SENDAI, Japan (Reuters) - A rift on fiscal policy and currencies has set the stage for G7 advanced economies to agree on a “go-your-own-way” response to address risks hindering global economic growth at their finance leaders’ gathering that kicked off on Friday.
Japan backed away from its previous calls for coordinated fiscal action to jump-start global growth with Finance Minister Taro Aso saying on Friday that while some G7 countries can deploy more fiscal stimulus, others cannot “due to their own situations.”
That chimed with Washington’s stance made clear by a senior U.S. Treasury official that there was no “one-size-fits-all” for the right mix of monetary, fiscal and structural policies.
“Countries with fiscal space have different choices than countries that lack fiscal space,” the official told reporters on the sidelines of the G7 finance leaders’ meeting in Sendai, northeast Japan.
“I do think where there is fiscal space, the path-way toward growing global demand would be advanced if it’s used,” he said, signaling that countries like Germany should boost fiscal stimulus to help revive stagnant global growth.
The U.S. official also told reporters Japan should either postpone a scheduled sales tax hike next year or take fiscal measures to compensate for the expected drag on consumption.
Germany showed no signs of responding to calls for big fiscal spending. Its finance minister said on Friday the G7 ministers were now more upbeat about the global economy and stressed that a good balance of monetary, fiscal and structural policies was the only way to foster growth.
As years of aggressive money printing stretch the limits of monetary policy, the G7 policy response to anaemic inflation and subdued growth has become increasingly splintered.
G7 officials have signaled that they would not object if Japan were to call for stronger action using monetary, fiscal tools and structural reforms - catered to each country’s individual needs.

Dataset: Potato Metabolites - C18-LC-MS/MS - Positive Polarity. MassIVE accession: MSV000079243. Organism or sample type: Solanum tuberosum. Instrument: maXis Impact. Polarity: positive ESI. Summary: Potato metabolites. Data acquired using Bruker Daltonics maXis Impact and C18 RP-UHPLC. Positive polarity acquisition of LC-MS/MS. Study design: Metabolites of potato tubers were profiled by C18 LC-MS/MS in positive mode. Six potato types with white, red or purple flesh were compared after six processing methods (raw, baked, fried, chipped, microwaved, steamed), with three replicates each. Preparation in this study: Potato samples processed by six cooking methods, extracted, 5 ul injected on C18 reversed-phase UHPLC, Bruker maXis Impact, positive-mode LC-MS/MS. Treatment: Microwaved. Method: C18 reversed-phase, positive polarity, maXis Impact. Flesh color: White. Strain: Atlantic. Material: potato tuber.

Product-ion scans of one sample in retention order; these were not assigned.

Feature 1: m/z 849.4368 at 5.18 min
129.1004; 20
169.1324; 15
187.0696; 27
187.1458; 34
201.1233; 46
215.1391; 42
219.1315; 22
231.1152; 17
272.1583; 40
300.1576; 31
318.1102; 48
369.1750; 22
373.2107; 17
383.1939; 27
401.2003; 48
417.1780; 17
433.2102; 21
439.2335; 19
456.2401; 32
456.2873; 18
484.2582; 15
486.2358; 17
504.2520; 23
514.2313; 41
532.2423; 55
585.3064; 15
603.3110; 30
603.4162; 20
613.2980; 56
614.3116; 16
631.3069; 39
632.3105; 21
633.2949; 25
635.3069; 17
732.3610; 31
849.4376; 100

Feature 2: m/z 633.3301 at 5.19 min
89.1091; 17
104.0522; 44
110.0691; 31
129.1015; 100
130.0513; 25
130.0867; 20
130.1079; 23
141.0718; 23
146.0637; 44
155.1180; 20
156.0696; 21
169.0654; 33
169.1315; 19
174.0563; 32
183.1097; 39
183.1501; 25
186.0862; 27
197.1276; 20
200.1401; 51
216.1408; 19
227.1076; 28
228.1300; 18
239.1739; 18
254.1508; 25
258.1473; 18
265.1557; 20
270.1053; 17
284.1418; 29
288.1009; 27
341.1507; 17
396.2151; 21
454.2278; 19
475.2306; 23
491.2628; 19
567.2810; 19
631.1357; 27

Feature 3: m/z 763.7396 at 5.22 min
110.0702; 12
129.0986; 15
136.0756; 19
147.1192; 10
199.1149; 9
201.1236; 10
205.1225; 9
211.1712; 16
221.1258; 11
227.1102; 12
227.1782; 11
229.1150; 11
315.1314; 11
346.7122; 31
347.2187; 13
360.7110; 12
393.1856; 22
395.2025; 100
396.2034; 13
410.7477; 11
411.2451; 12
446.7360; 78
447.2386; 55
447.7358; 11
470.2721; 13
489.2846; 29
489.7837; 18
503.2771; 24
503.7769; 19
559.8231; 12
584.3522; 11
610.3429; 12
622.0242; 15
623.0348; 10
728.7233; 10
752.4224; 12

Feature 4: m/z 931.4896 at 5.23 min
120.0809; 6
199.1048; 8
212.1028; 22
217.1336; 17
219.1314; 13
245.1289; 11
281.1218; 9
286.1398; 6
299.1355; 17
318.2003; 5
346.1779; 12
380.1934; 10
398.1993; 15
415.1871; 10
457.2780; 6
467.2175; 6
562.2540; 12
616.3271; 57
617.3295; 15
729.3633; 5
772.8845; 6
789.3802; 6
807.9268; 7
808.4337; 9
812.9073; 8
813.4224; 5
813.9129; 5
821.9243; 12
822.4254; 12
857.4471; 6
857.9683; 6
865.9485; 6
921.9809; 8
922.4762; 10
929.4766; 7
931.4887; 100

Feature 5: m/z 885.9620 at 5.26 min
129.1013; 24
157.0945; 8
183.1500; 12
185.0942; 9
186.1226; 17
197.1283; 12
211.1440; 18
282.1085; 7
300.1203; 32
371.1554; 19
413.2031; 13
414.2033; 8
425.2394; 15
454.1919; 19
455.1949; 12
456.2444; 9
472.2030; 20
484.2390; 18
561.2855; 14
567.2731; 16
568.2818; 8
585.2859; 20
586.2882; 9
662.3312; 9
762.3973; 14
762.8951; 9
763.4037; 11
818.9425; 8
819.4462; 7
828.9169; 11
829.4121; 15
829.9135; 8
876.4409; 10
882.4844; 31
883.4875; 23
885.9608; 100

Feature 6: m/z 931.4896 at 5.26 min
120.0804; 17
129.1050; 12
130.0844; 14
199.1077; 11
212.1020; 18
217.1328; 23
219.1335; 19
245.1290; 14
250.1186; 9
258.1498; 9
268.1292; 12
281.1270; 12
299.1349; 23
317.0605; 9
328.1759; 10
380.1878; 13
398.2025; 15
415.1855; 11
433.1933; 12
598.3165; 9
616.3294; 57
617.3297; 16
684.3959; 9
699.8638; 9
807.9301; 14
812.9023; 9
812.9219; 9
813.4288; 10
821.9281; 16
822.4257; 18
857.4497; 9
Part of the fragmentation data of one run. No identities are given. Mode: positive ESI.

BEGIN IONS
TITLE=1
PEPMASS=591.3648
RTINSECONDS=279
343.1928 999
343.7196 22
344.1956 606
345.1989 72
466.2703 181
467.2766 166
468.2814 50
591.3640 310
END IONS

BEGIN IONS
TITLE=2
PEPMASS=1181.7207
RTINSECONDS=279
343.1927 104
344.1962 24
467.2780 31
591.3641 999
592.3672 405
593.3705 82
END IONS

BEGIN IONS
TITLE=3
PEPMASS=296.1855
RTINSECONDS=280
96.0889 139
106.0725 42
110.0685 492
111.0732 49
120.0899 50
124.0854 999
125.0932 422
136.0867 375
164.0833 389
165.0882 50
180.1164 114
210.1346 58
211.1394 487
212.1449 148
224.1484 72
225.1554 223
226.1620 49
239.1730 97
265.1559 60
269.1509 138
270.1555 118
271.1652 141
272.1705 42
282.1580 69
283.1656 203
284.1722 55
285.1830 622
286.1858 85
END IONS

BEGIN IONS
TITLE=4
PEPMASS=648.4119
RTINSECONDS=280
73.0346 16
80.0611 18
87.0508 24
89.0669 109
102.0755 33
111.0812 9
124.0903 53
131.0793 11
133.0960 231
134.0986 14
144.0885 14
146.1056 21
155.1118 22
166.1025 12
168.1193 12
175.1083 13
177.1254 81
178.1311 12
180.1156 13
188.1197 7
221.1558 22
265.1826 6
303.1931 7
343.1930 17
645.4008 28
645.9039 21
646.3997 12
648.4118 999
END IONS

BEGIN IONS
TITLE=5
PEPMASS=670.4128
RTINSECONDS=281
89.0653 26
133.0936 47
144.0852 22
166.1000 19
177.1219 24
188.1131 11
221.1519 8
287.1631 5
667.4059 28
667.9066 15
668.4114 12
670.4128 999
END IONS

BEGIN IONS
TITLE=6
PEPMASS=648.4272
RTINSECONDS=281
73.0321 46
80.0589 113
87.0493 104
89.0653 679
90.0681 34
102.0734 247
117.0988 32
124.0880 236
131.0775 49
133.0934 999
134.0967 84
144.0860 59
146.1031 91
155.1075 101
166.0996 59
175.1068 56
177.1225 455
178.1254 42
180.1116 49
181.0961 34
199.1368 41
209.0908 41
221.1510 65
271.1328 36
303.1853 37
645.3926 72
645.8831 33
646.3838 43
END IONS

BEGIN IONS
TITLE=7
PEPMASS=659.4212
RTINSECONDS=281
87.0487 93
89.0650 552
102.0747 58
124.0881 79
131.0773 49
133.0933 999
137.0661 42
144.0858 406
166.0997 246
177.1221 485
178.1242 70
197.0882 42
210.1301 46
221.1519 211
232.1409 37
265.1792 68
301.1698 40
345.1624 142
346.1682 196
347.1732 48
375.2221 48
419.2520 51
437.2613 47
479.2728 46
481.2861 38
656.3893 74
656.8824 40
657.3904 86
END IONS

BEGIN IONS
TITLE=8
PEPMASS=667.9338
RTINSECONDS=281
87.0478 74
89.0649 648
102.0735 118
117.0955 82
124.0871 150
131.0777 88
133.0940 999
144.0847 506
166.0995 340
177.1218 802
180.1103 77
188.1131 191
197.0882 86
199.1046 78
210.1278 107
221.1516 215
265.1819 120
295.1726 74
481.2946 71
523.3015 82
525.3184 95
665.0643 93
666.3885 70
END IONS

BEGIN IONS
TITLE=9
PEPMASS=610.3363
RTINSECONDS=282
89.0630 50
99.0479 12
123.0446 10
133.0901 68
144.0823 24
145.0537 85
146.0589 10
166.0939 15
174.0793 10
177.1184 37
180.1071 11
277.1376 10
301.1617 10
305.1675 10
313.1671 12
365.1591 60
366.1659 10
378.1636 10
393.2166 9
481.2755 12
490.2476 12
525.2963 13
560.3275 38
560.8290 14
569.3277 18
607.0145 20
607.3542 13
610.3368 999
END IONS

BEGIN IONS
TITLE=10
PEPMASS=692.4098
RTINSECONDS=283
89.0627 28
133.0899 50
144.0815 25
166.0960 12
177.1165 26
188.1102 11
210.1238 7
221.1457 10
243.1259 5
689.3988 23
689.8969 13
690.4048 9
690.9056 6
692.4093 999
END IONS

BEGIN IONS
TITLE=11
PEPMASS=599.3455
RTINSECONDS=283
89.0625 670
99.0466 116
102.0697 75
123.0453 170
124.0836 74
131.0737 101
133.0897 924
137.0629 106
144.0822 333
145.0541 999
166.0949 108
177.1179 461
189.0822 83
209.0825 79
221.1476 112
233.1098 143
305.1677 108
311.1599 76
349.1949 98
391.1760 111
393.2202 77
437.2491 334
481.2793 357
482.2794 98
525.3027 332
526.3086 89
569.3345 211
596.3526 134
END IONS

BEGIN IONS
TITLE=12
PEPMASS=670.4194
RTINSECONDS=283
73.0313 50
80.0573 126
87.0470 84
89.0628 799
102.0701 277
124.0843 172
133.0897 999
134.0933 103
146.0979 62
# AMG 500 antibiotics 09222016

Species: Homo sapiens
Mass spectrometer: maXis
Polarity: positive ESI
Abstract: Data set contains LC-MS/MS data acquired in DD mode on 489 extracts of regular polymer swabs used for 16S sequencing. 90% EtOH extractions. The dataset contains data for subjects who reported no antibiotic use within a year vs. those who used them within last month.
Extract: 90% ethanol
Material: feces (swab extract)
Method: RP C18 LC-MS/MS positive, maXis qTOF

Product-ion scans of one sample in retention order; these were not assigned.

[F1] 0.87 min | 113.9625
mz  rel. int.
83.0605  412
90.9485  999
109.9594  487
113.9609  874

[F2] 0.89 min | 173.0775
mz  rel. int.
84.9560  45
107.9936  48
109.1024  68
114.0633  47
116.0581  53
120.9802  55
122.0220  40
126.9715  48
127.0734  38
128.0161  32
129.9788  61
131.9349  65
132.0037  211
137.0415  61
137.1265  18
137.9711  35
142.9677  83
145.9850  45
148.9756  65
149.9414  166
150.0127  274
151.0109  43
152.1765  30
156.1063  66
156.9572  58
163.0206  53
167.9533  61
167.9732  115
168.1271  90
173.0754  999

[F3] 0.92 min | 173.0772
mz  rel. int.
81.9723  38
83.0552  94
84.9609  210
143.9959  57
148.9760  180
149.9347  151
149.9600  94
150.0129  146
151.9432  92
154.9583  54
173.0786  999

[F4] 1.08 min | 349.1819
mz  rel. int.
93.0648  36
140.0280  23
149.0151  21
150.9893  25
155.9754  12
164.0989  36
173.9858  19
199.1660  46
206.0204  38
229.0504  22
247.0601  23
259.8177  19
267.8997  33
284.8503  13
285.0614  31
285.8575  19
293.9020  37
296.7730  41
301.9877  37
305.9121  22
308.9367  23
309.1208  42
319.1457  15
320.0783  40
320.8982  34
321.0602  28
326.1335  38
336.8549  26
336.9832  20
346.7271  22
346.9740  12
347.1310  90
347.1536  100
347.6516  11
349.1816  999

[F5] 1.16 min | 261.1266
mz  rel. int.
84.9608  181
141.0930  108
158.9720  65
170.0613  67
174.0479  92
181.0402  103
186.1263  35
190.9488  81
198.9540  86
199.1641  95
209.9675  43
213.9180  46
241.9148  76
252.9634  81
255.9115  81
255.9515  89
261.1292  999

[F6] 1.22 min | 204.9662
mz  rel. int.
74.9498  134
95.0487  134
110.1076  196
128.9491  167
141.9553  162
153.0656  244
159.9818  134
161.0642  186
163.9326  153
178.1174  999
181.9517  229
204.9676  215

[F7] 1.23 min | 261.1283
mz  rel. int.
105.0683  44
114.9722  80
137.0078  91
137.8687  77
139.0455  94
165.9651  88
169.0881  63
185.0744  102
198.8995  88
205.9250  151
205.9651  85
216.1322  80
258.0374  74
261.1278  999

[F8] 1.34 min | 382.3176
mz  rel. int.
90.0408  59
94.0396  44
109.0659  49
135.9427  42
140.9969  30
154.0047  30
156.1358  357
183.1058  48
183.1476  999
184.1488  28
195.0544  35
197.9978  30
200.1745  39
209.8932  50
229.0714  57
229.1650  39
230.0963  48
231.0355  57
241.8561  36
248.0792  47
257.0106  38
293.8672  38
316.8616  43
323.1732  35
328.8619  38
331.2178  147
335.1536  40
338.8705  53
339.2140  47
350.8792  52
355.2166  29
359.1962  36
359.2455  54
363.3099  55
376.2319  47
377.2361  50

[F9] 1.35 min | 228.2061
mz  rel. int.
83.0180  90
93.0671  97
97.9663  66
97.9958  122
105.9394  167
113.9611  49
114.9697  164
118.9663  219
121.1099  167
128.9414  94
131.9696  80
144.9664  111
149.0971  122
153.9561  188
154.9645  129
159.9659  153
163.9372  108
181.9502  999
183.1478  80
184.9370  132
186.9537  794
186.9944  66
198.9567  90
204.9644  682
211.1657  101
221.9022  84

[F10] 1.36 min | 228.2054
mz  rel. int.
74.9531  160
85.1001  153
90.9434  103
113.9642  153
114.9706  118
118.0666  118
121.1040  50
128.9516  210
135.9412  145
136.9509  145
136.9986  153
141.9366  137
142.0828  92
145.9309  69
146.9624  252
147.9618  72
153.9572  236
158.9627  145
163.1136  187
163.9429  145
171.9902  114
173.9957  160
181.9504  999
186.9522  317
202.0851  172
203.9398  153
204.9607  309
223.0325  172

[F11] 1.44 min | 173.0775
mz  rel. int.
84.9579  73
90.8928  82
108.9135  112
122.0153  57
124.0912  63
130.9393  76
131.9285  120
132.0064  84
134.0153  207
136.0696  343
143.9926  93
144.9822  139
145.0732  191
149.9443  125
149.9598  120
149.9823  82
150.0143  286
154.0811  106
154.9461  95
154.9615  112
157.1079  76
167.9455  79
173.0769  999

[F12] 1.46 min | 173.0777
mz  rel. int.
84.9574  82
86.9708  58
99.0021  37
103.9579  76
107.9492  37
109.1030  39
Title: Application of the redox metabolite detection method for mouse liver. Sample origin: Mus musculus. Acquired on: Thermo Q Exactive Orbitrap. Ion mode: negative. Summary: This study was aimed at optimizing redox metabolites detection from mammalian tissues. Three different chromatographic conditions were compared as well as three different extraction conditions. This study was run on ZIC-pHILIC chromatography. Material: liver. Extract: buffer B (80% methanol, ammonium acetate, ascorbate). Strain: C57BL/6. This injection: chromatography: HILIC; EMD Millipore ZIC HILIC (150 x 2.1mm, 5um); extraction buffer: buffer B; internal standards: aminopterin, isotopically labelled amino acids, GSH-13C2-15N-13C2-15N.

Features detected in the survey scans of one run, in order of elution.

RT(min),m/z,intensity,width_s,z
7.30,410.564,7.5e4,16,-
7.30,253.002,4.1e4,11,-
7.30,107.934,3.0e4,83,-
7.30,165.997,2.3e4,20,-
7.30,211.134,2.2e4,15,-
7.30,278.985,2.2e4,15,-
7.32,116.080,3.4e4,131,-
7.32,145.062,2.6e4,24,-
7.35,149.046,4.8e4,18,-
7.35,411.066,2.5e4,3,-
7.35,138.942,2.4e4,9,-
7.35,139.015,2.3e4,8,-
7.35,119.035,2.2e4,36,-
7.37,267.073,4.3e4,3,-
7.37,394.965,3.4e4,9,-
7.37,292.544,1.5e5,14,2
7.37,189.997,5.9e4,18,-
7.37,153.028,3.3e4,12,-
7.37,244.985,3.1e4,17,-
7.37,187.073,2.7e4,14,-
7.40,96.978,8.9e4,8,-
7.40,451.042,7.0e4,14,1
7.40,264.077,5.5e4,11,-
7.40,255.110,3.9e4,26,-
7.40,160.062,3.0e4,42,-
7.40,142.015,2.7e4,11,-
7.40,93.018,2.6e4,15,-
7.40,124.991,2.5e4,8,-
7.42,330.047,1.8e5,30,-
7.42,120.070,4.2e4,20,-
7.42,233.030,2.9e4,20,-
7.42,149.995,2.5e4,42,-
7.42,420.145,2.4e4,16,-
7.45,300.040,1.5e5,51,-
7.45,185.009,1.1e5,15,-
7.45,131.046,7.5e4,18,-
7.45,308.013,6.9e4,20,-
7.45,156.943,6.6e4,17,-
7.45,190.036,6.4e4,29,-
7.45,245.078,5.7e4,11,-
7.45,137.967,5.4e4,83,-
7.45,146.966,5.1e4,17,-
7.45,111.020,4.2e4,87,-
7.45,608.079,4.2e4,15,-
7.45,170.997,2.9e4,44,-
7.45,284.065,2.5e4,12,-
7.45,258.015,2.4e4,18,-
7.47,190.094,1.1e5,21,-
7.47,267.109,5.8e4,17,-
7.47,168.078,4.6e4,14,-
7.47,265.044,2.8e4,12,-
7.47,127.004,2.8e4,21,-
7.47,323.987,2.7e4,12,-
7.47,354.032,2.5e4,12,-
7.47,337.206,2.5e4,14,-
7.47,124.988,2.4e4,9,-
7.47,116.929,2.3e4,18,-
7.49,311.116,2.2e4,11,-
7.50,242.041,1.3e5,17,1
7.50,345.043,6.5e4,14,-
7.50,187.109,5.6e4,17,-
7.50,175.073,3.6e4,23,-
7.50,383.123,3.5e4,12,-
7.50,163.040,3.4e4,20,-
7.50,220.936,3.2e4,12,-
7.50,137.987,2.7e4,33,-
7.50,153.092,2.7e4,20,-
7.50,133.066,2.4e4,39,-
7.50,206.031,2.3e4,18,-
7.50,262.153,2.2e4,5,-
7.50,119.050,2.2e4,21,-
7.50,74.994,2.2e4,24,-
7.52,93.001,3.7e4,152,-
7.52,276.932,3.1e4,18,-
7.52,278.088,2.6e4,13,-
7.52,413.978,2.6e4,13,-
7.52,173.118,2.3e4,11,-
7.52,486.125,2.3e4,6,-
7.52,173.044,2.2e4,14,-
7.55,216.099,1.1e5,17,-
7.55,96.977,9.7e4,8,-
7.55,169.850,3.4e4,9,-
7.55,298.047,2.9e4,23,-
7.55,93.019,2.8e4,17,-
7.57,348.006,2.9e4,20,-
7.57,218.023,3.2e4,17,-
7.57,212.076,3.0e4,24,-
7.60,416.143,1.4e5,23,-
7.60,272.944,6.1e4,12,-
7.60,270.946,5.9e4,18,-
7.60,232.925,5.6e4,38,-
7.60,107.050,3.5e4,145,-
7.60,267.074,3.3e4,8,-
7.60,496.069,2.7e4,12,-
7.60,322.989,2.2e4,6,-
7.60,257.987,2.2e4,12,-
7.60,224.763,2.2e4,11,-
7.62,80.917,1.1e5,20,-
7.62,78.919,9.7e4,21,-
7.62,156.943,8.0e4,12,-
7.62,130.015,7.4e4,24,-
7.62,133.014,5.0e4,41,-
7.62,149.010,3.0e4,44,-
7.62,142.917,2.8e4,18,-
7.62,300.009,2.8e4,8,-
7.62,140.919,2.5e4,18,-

The indications so far was that the G7 finance leaders, while fretting about risks to outlook, probably failed to agree on concrete steps to bolster stagnant global growth at their session on the global economy held on Friday.
Japan and the United States remained at loggerheads over exchange-rate policy with Washington saying yen moves continued to be “orderly,” signaling that Tokyo has no justification to intervene in the market to stem yen gains.
The rift may be evident again when Aso and U.S. Treasury Secretary Jack Lew hold a bilateral meeting Saturday morning.
The risk of a British vote to exit the European Union in a June referendum, or Brexit, was likely high on the agenda at Friday’s G7 session.
“We have no plan B for Brexit,” European Union Commissioner Pierre Moscovici told reporters after the meeting, when asked if policymakers would have to stabilize the pound if Britain left the EU. “The mood around the table (at G7) is that our partners want Britain to remain in Europe,” he said.
In second-day talks on Saturday, the G7 finance leaders will discuss steps to deal with tax evasion and the need to boost cyber-security, among other topics.
Additional reporting by Gernot Heller, Tetsushi Kajimoto, Takashi Umekawa and Sumio Ito; Editing by Sam Holmes & Shri Navaratnam